Diana Winston, Director Mindfulness Education at MARC, offers a guided meditation podcast on the theme, “Back to Basics”. She reminds us that mindfulness is very much about the capacity to pay attention in the present moment and to do so with curiosity, openness and a willingness to be with what is, including our habituated distraction behaviours. Without mindfulness meditation we tend to spend out time thinking about the past (replaying undesirable events/outcomes) or the future (worrying about possible negative events which rarely happen).
Mindfulness meditation enables us to build our concentration by staying fully focused on the present. The beauty of the present moment is that it is always accessible to us if only we focus our attention. However, our busy human brains are forever active – engaged in planning, categorising, criticising, exploring, and many other mental activities that manifest our intelligence. Diana notes that everyone gets distracted during mindfulness meditation but the power of the process lies in the ability to return to our anchor to restore present moment awareness and build our awareness muscle.
Diana suggests that if we become distracted by thoughts we can name what we are doing, for example, “planning” or “critiquing” and return to our anchor. She reminds us of the research that demonstrates the benefits of mindfulness, including building relational resilience and relieving pain. Neuroscience research shows us how mindfulness can increase our capacity to manage stress, enhance positivity and happiness and even alter the physical shape of our brains. Dr. Dilip Jeste, Professor of Psychiatry and Neuroscience, provides research to highlight the role of mindfulness in developing wisdom and compassion. Daniel Goleman and Richard Davidson in their book, Altered Traits: Science Reveals How Meditation Changes Your Mind, Brain, and Body, explain that mindfulness research provides very strong evidence that meditation builds self-awareness, self-management and social awareness.
Diana maintains from her research and extensive training of others in mindfulness practice, that “people who practise mindfulness report more gratitude, more appreciation and more connection with themselves and other people”. Sometimes, a particular location can provide us with the right environment to develop mindfulness. It may provide solitude and silence or reinforce our connection to country and community as Brooke Blurton frequently describes in her memoir, Big Love: Reclaiming myself, my people, my country. Nature has a way of developing mindfulness because it stimulates wonder and awe and all our senses – sight, hearing, smell, touch and taste.
The guided meditation
In the guided meditation, Diana encouraged us to adopt a comfortable posture to enable us to sustain our focus throughout the 20 minute meditation. She suggested we choose an anchor to enable us to restore our attention whenever we notice that we were distracted. The anchors suggested were our breath, external sounds or bodily sensations. I chose to focus on my joined fingers that were resting on my lap. I find that I can very quickly sense the tinkling, vibration and warmth in my fingertips once I have them joined. As I focused on the associated bodily sensations, I became aware of pain in my fingers and wrists which then became my focus.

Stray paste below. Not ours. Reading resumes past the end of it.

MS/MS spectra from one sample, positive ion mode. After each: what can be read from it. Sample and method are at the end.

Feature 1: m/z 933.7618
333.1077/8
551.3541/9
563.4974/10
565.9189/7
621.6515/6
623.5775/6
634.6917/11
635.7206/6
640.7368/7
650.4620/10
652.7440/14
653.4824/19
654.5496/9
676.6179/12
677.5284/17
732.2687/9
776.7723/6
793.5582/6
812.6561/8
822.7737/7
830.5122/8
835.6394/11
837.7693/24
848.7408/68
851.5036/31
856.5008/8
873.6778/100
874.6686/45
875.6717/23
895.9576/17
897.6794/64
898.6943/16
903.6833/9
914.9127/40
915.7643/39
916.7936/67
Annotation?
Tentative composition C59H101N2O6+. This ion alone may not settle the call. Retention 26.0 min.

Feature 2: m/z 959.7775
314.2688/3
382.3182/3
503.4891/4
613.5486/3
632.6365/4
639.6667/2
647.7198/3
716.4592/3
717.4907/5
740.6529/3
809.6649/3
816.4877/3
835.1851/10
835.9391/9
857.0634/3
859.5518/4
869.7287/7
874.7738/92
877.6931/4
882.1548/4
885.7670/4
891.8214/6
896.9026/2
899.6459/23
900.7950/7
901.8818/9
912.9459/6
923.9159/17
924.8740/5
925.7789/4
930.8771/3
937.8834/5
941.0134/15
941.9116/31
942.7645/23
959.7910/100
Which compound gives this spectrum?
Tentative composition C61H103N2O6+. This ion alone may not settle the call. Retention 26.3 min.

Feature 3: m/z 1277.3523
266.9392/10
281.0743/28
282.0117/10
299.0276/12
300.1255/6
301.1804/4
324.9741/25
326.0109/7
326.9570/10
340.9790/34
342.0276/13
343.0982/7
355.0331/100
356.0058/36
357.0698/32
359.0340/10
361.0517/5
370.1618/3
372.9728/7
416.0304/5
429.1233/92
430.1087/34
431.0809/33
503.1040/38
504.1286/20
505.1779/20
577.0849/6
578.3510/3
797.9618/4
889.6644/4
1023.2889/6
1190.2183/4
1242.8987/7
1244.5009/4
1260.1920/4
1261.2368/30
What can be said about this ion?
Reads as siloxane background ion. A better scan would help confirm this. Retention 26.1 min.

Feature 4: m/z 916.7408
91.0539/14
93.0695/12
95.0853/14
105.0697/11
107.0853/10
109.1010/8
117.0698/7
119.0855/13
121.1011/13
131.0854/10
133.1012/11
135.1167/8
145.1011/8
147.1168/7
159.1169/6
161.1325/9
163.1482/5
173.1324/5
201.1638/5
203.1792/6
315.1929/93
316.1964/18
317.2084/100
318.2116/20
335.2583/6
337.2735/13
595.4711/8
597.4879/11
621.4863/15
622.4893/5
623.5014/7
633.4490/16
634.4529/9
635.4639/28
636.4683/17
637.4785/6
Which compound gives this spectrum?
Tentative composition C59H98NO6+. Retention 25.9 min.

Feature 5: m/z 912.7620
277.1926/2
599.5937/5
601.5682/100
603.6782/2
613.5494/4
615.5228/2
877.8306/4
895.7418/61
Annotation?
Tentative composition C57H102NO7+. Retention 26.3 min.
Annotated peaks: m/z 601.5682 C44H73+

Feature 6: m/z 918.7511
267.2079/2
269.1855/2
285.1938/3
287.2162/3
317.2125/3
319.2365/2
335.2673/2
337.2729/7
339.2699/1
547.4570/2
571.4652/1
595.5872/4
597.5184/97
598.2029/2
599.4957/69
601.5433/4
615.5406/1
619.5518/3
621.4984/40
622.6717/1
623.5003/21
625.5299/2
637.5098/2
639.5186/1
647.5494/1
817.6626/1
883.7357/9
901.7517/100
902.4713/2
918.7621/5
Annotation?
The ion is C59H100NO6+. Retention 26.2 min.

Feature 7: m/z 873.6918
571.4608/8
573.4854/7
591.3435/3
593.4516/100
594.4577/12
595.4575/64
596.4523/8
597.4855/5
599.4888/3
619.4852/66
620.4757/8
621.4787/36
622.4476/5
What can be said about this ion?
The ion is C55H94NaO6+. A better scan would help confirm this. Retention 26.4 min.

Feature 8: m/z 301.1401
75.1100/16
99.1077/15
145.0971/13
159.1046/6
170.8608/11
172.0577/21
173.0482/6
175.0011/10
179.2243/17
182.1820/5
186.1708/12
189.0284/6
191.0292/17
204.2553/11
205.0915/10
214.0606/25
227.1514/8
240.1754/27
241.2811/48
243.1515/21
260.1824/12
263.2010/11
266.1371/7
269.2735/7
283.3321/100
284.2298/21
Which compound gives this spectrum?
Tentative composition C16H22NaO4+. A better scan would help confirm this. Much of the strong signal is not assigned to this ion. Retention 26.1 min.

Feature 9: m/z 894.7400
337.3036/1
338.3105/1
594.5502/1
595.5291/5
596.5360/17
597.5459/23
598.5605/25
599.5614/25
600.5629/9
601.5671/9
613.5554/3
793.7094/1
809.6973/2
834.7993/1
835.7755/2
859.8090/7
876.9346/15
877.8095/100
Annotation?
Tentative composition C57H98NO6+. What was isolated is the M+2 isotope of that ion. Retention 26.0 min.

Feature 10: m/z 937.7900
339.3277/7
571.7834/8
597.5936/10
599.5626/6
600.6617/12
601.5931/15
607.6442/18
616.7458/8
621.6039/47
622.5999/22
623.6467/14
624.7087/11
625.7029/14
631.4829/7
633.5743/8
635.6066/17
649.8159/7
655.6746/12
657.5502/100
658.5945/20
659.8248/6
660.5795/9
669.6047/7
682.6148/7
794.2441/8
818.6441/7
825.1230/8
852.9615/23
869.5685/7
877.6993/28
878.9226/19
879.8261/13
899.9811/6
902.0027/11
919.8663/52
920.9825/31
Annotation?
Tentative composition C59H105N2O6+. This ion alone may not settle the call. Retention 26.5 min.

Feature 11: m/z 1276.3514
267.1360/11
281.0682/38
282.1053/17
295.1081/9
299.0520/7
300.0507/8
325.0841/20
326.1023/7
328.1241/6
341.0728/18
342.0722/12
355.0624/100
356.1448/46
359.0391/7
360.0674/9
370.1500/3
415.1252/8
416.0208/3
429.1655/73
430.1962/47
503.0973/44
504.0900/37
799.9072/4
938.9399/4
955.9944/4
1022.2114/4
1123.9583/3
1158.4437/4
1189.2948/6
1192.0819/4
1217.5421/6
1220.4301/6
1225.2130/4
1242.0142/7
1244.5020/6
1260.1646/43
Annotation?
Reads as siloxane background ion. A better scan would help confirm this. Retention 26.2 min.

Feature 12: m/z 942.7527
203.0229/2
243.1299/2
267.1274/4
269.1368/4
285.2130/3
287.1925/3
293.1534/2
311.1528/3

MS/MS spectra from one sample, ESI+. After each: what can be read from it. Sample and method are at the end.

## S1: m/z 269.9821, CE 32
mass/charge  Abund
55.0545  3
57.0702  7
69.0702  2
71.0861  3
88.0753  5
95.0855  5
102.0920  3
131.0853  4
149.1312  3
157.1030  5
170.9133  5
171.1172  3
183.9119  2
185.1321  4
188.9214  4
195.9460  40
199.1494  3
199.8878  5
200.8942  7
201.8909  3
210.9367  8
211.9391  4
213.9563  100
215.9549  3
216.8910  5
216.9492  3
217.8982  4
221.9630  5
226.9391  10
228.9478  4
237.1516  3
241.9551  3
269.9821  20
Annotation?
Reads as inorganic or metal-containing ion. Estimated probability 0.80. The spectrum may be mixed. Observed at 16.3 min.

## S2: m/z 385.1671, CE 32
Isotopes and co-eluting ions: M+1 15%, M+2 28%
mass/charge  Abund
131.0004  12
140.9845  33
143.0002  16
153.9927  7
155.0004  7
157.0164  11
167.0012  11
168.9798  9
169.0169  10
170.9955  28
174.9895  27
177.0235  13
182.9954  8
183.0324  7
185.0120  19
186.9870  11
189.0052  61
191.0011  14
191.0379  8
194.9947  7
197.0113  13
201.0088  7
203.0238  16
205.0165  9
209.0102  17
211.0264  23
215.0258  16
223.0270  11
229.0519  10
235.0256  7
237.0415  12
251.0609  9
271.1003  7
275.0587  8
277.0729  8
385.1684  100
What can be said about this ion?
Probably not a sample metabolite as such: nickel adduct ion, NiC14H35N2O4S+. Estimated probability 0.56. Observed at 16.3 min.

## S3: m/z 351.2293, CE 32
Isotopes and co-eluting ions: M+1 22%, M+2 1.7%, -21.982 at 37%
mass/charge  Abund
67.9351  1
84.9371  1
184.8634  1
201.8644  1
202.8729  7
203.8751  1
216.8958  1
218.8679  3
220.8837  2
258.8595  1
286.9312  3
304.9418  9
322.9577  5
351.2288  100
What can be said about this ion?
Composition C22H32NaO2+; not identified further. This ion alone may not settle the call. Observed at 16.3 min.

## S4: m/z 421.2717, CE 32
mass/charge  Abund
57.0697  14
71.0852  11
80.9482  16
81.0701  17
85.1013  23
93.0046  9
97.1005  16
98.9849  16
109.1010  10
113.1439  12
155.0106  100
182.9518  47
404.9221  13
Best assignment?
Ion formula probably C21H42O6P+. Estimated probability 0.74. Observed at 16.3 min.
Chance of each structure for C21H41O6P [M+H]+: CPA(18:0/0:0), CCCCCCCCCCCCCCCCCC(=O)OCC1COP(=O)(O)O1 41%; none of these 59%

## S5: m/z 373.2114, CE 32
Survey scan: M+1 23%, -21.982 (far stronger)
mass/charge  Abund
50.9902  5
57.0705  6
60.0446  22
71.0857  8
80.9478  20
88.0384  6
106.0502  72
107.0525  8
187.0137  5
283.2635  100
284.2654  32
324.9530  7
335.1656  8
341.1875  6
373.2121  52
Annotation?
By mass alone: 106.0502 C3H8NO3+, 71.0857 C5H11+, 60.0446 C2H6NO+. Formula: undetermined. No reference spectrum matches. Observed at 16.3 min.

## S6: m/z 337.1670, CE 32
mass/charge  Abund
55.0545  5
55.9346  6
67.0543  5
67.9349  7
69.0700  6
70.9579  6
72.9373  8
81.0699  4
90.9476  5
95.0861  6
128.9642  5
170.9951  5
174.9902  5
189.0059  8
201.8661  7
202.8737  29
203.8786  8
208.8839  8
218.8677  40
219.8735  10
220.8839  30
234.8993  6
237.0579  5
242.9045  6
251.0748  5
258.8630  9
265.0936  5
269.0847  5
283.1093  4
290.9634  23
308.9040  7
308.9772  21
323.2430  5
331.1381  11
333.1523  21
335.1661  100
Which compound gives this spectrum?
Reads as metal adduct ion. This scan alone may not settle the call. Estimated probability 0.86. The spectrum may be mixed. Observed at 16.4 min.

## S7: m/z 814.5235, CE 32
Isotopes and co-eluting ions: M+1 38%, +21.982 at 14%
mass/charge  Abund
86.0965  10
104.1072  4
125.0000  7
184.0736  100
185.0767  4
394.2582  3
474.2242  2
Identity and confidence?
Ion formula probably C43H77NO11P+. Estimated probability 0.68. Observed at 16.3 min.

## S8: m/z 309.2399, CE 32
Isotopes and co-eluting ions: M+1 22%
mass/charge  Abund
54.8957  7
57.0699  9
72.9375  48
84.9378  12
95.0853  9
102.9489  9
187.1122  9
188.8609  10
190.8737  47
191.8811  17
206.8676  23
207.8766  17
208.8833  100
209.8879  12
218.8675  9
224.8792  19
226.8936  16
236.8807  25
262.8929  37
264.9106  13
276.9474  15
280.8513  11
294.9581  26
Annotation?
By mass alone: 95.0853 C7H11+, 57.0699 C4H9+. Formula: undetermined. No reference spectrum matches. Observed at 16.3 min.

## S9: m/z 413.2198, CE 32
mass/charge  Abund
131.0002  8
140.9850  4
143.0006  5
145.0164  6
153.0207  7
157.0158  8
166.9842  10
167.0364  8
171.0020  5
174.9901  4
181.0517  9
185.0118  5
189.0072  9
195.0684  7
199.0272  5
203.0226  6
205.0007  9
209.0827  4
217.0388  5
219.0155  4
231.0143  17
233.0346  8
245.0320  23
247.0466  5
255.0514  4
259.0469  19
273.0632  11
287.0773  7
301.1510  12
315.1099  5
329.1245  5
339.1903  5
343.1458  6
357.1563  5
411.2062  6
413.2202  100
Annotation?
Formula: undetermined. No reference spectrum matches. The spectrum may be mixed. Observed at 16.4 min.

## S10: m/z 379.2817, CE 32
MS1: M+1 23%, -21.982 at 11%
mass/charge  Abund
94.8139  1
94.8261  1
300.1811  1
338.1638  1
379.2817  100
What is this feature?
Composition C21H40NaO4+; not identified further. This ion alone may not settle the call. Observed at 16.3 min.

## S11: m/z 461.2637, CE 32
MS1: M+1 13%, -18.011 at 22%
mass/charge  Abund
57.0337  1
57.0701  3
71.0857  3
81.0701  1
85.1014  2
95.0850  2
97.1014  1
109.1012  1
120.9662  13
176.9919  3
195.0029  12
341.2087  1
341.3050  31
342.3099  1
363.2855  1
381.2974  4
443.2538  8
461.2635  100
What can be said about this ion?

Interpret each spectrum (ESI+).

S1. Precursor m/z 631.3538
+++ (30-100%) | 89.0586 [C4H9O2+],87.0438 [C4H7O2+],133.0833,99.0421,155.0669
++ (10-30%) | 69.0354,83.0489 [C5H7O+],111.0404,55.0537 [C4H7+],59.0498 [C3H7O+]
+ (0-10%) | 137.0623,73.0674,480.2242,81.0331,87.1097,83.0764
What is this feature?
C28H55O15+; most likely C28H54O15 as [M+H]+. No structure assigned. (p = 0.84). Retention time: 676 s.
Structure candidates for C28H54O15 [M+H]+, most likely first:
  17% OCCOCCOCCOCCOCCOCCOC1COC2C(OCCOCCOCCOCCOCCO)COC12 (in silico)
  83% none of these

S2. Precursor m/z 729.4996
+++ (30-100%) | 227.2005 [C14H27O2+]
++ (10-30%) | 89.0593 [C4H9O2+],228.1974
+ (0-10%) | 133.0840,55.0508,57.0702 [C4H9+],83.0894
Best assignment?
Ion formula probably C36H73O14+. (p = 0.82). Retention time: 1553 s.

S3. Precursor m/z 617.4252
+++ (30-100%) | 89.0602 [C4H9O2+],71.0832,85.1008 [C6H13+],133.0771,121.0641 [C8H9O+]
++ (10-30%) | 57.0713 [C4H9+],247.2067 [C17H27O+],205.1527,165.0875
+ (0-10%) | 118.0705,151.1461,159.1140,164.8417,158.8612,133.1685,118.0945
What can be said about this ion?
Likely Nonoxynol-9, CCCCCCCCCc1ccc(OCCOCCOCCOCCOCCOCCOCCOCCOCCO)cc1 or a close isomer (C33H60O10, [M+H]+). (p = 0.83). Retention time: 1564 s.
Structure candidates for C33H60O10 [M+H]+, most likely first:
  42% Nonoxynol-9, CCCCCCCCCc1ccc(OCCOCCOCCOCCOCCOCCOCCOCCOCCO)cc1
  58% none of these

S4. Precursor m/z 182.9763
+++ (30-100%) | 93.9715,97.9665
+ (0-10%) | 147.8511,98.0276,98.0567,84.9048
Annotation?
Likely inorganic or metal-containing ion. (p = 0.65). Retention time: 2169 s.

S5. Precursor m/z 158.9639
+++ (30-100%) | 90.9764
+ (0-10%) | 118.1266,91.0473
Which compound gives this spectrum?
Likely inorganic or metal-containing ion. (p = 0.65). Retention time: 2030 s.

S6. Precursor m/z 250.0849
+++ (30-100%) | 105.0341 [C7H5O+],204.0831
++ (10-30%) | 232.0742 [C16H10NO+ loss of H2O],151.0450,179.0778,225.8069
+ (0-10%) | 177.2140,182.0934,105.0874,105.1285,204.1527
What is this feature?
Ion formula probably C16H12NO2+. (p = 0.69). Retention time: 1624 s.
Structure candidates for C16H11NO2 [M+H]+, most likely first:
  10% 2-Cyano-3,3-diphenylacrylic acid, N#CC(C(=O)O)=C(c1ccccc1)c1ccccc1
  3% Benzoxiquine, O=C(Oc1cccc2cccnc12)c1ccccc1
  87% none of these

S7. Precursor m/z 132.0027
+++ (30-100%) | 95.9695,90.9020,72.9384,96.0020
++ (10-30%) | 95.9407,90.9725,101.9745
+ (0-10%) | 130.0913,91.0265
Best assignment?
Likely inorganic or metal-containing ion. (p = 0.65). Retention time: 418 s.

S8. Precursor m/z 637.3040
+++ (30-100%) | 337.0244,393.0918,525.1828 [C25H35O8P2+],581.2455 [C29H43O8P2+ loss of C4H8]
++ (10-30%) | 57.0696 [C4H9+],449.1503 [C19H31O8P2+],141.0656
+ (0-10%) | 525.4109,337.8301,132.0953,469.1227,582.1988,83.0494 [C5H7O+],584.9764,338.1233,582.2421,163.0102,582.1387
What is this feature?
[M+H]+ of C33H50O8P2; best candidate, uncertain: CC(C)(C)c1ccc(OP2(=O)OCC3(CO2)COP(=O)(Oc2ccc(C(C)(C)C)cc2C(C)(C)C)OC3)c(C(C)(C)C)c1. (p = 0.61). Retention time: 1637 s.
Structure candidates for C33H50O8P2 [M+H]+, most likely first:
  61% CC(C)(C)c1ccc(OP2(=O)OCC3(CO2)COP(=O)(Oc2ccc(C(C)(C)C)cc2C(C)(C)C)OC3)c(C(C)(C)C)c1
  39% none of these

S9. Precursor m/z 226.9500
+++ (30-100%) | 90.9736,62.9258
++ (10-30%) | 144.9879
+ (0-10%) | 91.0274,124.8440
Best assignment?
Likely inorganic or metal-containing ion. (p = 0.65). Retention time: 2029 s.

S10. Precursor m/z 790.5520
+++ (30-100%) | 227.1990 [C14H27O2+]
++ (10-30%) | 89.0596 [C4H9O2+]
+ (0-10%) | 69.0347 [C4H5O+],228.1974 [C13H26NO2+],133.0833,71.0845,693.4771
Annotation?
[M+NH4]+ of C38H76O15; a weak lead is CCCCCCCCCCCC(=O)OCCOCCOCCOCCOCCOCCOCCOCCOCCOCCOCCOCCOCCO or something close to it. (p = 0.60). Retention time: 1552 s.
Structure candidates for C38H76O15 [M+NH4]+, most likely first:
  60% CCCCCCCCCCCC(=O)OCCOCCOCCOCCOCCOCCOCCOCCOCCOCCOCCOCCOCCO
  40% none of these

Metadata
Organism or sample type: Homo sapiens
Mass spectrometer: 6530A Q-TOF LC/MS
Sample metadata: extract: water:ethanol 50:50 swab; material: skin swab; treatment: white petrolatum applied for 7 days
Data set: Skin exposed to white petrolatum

Diana suggests that when you are starting out using meditation, it is best to maintain a focus on your anchor and not be diverted by strong emotions. There are, however, specific guided meditations for dealing with challenging emotions.
The guided meditation provided by Diana (which begins after 6.35 minutes of introduction) incorporates a 10 minute silent meditation. Towards the end of the meditation, Diana encourages us to sense how we are feeling, e.g., whether we are experiencing ease or relaxation.
After the meditation, I recalled that one of the first mindfulness books I read was that by Eckhart Tolle, The Power of Now. Also In an interesting occurrence of synchronicity, I had been listening to mantra meditations on Spotify (via a Janin Devi Mix) as I wrote the first draft of this blog post and Alexia Chellun starting singing The Power Is Here Now (a song I have never heard before).
As we grow in mindfulness through our regular mindfulness practice, we can access the power of the present moment to gain greater self-awareness, heightened creativity, improved emotional regulation and a deeper sense of happiness and ease. There are many options available for us to choose, e.g., chanting, meditation, yoga, mantra meditations or movement meditations. We just need to choose the modality that works best for us and enables us to sustain our practice. I find that Tai Chi provides the greatest immediate benefits for me and that is my primary mindfulness practice (supplemented by other practices as well).
Image by Ryan KLAUS from Pixabay
By Ron Passfield – Copyright (Creative Commons license, Attribution–Non Commercial–No Derivatives)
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